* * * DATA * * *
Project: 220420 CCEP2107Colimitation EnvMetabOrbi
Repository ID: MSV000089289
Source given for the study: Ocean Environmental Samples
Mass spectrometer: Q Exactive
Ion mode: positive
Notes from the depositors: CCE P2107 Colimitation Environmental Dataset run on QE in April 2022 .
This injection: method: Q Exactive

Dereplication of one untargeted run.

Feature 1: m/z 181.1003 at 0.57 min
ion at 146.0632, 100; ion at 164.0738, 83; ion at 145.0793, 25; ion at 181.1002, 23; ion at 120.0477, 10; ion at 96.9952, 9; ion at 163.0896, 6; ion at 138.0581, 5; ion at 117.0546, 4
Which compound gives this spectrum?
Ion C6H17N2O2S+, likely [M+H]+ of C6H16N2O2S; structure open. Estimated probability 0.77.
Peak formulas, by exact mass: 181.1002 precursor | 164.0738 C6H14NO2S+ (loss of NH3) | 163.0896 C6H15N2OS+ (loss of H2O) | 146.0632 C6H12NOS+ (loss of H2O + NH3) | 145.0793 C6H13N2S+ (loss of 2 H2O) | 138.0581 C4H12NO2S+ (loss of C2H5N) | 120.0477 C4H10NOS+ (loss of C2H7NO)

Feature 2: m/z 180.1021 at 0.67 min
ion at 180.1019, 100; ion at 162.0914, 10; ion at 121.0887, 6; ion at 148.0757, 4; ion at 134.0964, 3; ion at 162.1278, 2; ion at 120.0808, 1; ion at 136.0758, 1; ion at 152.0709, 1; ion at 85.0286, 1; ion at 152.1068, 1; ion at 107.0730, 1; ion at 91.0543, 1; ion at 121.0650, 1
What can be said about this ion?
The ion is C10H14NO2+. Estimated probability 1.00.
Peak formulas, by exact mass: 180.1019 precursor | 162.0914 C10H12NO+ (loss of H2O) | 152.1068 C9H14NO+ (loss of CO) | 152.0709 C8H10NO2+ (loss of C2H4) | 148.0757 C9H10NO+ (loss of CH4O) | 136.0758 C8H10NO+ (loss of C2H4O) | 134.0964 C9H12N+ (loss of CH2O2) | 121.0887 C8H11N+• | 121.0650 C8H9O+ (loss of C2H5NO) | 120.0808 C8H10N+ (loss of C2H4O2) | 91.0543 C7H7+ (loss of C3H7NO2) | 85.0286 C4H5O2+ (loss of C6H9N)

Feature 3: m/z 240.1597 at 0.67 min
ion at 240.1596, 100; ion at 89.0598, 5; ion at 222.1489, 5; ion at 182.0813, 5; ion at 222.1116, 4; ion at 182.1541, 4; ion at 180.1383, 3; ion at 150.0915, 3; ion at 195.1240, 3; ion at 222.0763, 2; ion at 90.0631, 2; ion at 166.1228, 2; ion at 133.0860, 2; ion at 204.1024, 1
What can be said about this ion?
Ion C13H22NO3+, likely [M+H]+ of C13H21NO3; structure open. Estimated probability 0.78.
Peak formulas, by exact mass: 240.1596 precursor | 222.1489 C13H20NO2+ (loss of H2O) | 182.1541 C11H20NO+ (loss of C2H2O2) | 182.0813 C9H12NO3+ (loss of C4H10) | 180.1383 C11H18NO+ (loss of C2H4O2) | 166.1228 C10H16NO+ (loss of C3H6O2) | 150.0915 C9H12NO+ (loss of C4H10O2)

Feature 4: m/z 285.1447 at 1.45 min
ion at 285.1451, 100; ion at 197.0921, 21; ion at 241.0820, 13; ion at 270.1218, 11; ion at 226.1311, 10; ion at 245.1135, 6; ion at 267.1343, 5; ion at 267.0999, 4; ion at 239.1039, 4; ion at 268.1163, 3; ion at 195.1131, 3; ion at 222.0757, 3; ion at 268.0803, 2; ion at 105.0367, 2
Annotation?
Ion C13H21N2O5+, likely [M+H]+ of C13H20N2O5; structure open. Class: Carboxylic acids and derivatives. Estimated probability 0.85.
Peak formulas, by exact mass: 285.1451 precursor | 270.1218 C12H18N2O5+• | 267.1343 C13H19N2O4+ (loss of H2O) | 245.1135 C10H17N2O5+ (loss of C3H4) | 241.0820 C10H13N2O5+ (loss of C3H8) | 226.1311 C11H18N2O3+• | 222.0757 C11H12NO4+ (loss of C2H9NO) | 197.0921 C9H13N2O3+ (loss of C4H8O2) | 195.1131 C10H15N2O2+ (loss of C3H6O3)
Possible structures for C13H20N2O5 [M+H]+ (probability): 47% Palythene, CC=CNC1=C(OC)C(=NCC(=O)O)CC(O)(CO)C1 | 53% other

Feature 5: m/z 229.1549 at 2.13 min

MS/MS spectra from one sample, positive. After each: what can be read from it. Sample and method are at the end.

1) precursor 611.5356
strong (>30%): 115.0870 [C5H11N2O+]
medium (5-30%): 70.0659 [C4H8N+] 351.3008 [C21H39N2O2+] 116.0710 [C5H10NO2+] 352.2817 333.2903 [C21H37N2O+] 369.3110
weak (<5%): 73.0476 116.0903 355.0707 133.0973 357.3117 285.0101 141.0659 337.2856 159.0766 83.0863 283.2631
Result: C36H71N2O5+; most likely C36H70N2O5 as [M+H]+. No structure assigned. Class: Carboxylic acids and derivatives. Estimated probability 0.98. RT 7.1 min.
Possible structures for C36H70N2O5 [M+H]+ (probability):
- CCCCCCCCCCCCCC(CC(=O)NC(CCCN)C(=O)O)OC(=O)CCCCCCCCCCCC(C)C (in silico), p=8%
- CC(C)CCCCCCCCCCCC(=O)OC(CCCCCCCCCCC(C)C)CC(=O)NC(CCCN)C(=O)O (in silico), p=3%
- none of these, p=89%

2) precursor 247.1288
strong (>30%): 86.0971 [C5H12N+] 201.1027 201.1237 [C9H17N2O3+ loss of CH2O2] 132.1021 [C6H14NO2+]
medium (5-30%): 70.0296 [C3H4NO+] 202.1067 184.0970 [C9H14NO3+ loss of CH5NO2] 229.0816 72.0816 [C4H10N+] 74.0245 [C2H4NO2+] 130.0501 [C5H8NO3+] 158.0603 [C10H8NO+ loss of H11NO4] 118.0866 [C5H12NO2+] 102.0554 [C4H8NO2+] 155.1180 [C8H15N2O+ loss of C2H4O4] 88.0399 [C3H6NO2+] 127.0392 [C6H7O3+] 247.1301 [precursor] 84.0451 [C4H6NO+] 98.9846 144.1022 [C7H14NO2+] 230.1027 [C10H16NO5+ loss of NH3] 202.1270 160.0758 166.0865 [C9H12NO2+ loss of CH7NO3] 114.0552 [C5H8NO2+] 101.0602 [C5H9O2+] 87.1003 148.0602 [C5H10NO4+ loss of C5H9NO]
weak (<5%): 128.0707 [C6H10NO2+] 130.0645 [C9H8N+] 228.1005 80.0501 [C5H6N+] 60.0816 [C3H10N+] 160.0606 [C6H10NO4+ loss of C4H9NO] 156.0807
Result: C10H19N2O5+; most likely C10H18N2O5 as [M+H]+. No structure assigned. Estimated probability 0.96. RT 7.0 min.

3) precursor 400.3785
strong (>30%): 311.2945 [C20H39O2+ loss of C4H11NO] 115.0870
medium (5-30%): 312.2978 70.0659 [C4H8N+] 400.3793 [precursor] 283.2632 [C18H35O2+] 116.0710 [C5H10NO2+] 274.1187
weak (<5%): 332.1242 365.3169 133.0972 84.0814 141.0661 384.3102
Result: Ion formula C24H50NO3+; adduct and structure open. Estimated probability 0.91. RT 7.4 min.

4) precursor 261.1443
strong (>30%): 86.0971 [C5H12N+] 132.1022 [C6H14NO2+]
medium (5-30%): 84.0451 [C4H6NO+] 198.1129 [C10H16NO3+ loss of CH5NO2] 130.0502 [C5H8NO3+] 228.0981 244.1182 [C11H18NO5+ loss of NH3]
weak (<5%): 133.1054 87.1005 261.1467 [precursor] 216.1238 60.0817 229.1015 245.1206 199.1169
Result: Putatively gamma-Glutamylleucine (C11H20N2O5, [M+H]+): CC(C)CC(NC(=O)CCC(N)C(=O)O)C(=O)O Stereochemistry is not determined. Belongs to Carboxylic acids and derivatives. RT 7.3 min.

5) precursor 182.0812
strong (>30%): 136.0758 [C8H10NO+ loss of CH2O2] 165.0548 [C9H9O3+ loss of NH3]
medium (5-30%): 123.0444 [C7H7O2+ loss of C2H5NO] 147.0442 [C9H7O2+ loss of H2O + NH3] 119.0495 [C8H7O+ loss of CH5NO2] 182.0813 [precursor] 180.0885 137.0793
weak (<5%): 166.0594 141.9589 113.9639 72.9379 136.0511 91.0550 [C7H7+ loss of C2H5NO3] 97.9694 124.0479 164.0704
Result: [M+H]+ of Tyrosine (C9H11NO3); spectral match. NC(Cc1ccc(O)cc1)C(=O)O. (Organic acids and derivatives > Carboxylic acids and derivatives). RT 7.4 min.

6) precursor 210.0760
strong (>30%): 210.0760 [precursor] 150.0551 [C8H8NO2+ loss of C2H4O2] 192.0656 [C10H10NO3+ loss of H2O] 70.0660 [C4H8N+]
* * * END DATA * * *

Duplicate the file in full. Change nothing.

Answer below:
Project: 220420 CCEP2107Colimitation EnvMetabOrbi
Repository ID: MSV000089289
Source given for the study: Ocean Environmental Samples
Mass spectrometer: Q Exactive
Ion mode: positive
Notes from the depositors: CCE P2107 Colimitation Environmental Dataset run on QE in April 2022 .
This injection: method: Q Exactive

Dereplication of one untargeted run.

Feature 1: m/z 181.1003 at 0.57 min
ion at 146.0632, 100; ion at 164.0738, 83; ion at 145.0793, 25; ion at 181.1002, 23; ion at 120.0477, 10; ion at 96.9952, 9; ion at 163.0896, 6; ion at 138.0581, 5; ion at 117.0546, 4
Which compound gives this spectrum?
Ion C6H17N2O2S+, likely [M+H]+ of C6H16N2O2S; structure open. Estimated probability 0.77.
Peak formulas, by exact mass: 181.1002 precursor | 164.0738 C6H14NO2S+ (loss of NH3) | 163.0896 C6H15N2OS+ (loss of H2O) | 146.0632 C6H12NOS+ (loss of H2O + NH3) | 145.0793 C6H13N2S+ (loss of 2 H2O) | 138.0581 C4H12NO2S+ (loss of C2H5N) | 120.0477 C4H10NOS+ (loss of C2H7NO)

Feature 2: m/z 180.1021 at 0.67 min
ion at 180.1019, 100; ion at 162.0914, 10; ion at 121.0887, 6; ion at 148.0757, 4; ion at 134.0964, 3; ion at 162.1278, 2; ion at 120.0808, 1; ion at 136.0758, 1; ion at 152.0709, 1; ion at 85.0286, 1; ion at 152.1068, 1; ion at 107.0730, 1; ion at 91.0543, 1; ion at 121.0650, 1
What can be said about this ion?
The ion is C10H14NO2+. Estimated probability 1.00.
Peak formulas, by exact mass: 180.1019 precursor | 162.0914 C10H12NO+ (loss of H2O) | 152.1068 C9H14NO+ (loss of CO) | 152.0709 C8H10NO2+ (loss of C2H4) | 148.0757 C9H10NO+ (loss of CH4O) | 136.0758 C8H10NO+ (loss of C2H4O) | 134.0964 C9H12N+ (loss of CH2O2) | 121.0887 C8H11N+• | 121.0650 C8H9O+ (loss of C2H5NO) | 120.0808 C8H10N+ (loss of C2H4O2) | 91.0543 C7H7+ (loss of C3H7NO2) | 85.0286 C4H5O2+ (loss of C6H9N)

Feature 3: m/z 240.1597 at 0.67 min
ion at 240.1596, 100; ion at 89.0598, 5; ion at 222.1489, 5; ion at 182.0813, 5; ion at 222.1116, 4; ion at 182.1541, 4; ion at 180.1383, 3; ion at 150.0915, 3; ion at 195.1240, 3; ion at 222.0763, 2; ion at 90.0631, 2; ion at 166.1228, 2; ion at 133.0860, 2; ion at 204.1024, 1
What can be said about this ion?
Ion C13H22NO3+, likely [M+H]+ of C13H21NO3; structure open. Estimated probability 0.78.
Peak formulas, by exact mass: 240.1596 precursor | 222.1489 C13H20NO2+ (loss of H2O) | 182.1541 C11H20NO+ (loss of C2H2O2) | 182.0813 C9H12NO3+ (loss of C4H10) | 180.1383 C11H18NO+ (loss of C2H4O2) | 166.1228 C10H16NO+ (loss of C3H6O2) | 150.0915 C9H12NO+ (loss of C4H10O2)

Feature 4: m/z 285.1447 at 1.45 min
ion at 285.1451, 100; ion at 197.0921, 21; ion at 241.0820, 13; ion at 270.1218, 11; ion at 226.1311, 10; ion at 245.1135, 6; ion at 267.1343, 5; ion at 267.0999, 4; ion at 239.1039, 4; ion at 268.1163, 3; ion at 195.1131, 3; ion at 222.0757, 3; ion at 268.0803, 2; ion at 105.0367, 2
Annotation?
Ion C13H21N2O5+, likely [M+H]+ of C13H20N2O5; structure open. Class: Carboxylic acids and derivatives. Estimated probability 0.85.
Peak formulas, by exact mass: 285.1451 precursor | 270.1218 C12H18N2O5+• | 267.1343 C13H19N2O4+ (loss of H2O) | 245.1135 C10H17N2O5+ (loss of C3H4) | 241.0820 C10H13N2O5+ (loss of C3H8) | 226.1311 C11H18N2O3+• | 222.0757 C11H12NO4+ (loss of C2H9NO) | 197.0921 C9H13N2O3+ (loss of C4H8O2) | 195.1131 C10H15N2O2+ (loss of C3H6O3)
Possible structures for C13H20N2O5 [M+H]+ (probability): 47% Palythene, CC=CNC1=C(OC)C(=NCC(=O)O)CC(O)(CO)C1 | 53% other

Feature 5: m/z 229.1549 at 2.13 min

MS/MS spectra from one sample, positive. After each: what can be read from it. Sample and method are at the end.

1) precursor 611.5356
strong (>30%): 115.0870 [C5H11N2O+]
medium (5-30%): 70.0659 [C4H8N+] 351.3008 [C21H39N2O2+] 116.0710 [C5H10NO2+] 352.2817 333.2903 [C21H37N2O+] 369.3110
weak (<5%): 73.0476 116.0903 355.0707 133.0973 357.3117 285.0101 141.0659 337.2856 159.0766 83.0863 283.2631
Result: C36H71N2O5+; most likely C36H70N2O5 as [M+H]+. No structure assigned. Class: Carboxylic acids and derivatives. Estimated probability 0.98. RT 7.1 min.
Possible structures for C36H70N2O5 [M+H]+ (probability):
- CCCCCCCCCCCCCC(CC(=O)NC(CCCN)C(=O)O)OC(=O)CCCCCCCCCCCC(C)C (in silico), p=8%
- CC(C)CCCCCCCCCCCC(=O)OC(CCCCCCCCCCC(C)C)CC(=O)NC(CCCN)C(=O)O (in silico), p=3%
- none of these, p=89%

2) precursor 247.1288
strong (>30%): 86.0971 [C5H12N+] 201.1027 201.1237 [C9H17N2O3+ loss of CH2O2] 132.1021 [C6H14NO2+]
medium (5-30%): 70.0296 [C3H4NO+] 202.1067 184.0970 [C9H14NO3+ loss of CH5NO2] 229.0816 72.0816 [C4H10N+] 74.0245 [C2H4NO2+] 130.0501 [C5H8NO3+] 158.0603 [C10H8NO+ loss of H11NO4] 118.0866 [C5H12NO2+] 102.0554 [C4H8NO2+] 155.1180 [C8H15N2O+ loss of C2H4O4] 88.0399 [C3H6NO2+] 127.0392 [C6H7O3+] 247.1301 [precursor] 84.0451 [C4H6NO+] 98.9846 144.1022 [C7H14NO2+] 230.1027 [C10H16NO5+ loss of NH3] 202.1270 160.0758 166.0865 [C9H12NO2+ loss of CH7NO3] 114.0552 [C5H8NO2+] 101.0602 [C5H9O2+] 87.1003 148.0602 [C5H10NO4+ loss of C5H9NO]
weak (<5%): 128.0707 [C6H10NO2+] 130.0645 [C9H8N+] 228.1005 80.0501 [C5H6N+] 60.0816 [C3H10N+] 160.0606 [C6H10NO4+ loss of C4H9NO] 156.0807
Result: C10H19N2O5+; most likely C10H18N2O5 as [M+H]+. No structure assigned. Estimated probability 0.96. RT 7.0 min.

3) precursor 400.3785
strong (>30%): 311.2945 [C20H39O2+ loss of C4H11NO] 115.0870
medium (5-30%): 312.2978 70.0659 [C4H8N+] 400.3793 [precursor] 283.2632 [C18H35O2+] 116.0710 [C5H10NO2+] 274.1187
weak (<5%): 332.1242 365.3169 133.0972 84.0814 141.0661 384.3102
Result: Ion formula C24H50NO3+; adduct and structure open. Estimated probability 0.91. RT 7.4 min.

4) precursor 261.1443
strong (>30%): 86.0971 [C5H12N+] 132.1022 [C6H14NO2+]
medium (5-30%): 84.0451 [C4H6NO+] 198.1129 [C10H16NO3+ loss of CH5NO2] 130.0502 [C5H8NO3+] 228.0981 244.1182 [C11H18NO5+ loss of NH3]
weak (<5%): 133.1054 87.1005 261.1467 [precursor] 216.1238 60.0817 229.1015 245.1206 199.1169
Result: Putatively gamma-Glutamylleucine (C11H20N2O5, [M+H]+): CC(C)CC(NC(=O)CCC(N)C(=O)O)C(=O)O Stereochemistry is not determined. Belongs to Carboxylic acids and derivatives. RT 7.3 min.

5) precursor 182.0812
strong (>30%): 136.0758 [C8H10NO+ loss of CH2O2] 165.0548 [C9H9O3+ loss of NH3]
medium (5-30%): 123.0444 [C7H7O2+ loss of C2H5NO] 147.0442 [C9H7O2+ loss of H2O + NH3] 119.0495 [C8H7O+ loss of CH5NO2] 182.0813 [precursor] 180.0885 137.0793
weak (<5%): 166.0594 141.9589 113.9639 72.9379 136.0511 91.0550 [C7H7+ loss of C2H5NO3] 97.9694 124.0479 164.0704
Result: [M+H]+ of Tyrosine (C9H11NO3); spectral match. NC(Cc1ccc(O)cc1)C(=O)O. (Organic acids and derivatives > Carboxylic acids and derivatives). RT 7.4 min.

6) precursor 210.0760
strong (>30%): 210.0760 [precursor] 150.0551 [C8H8NO2+ loss of C2H4O2] 192.0656 [C10H10NO3+ loss of H2O] 70.0660 [C4H8N+]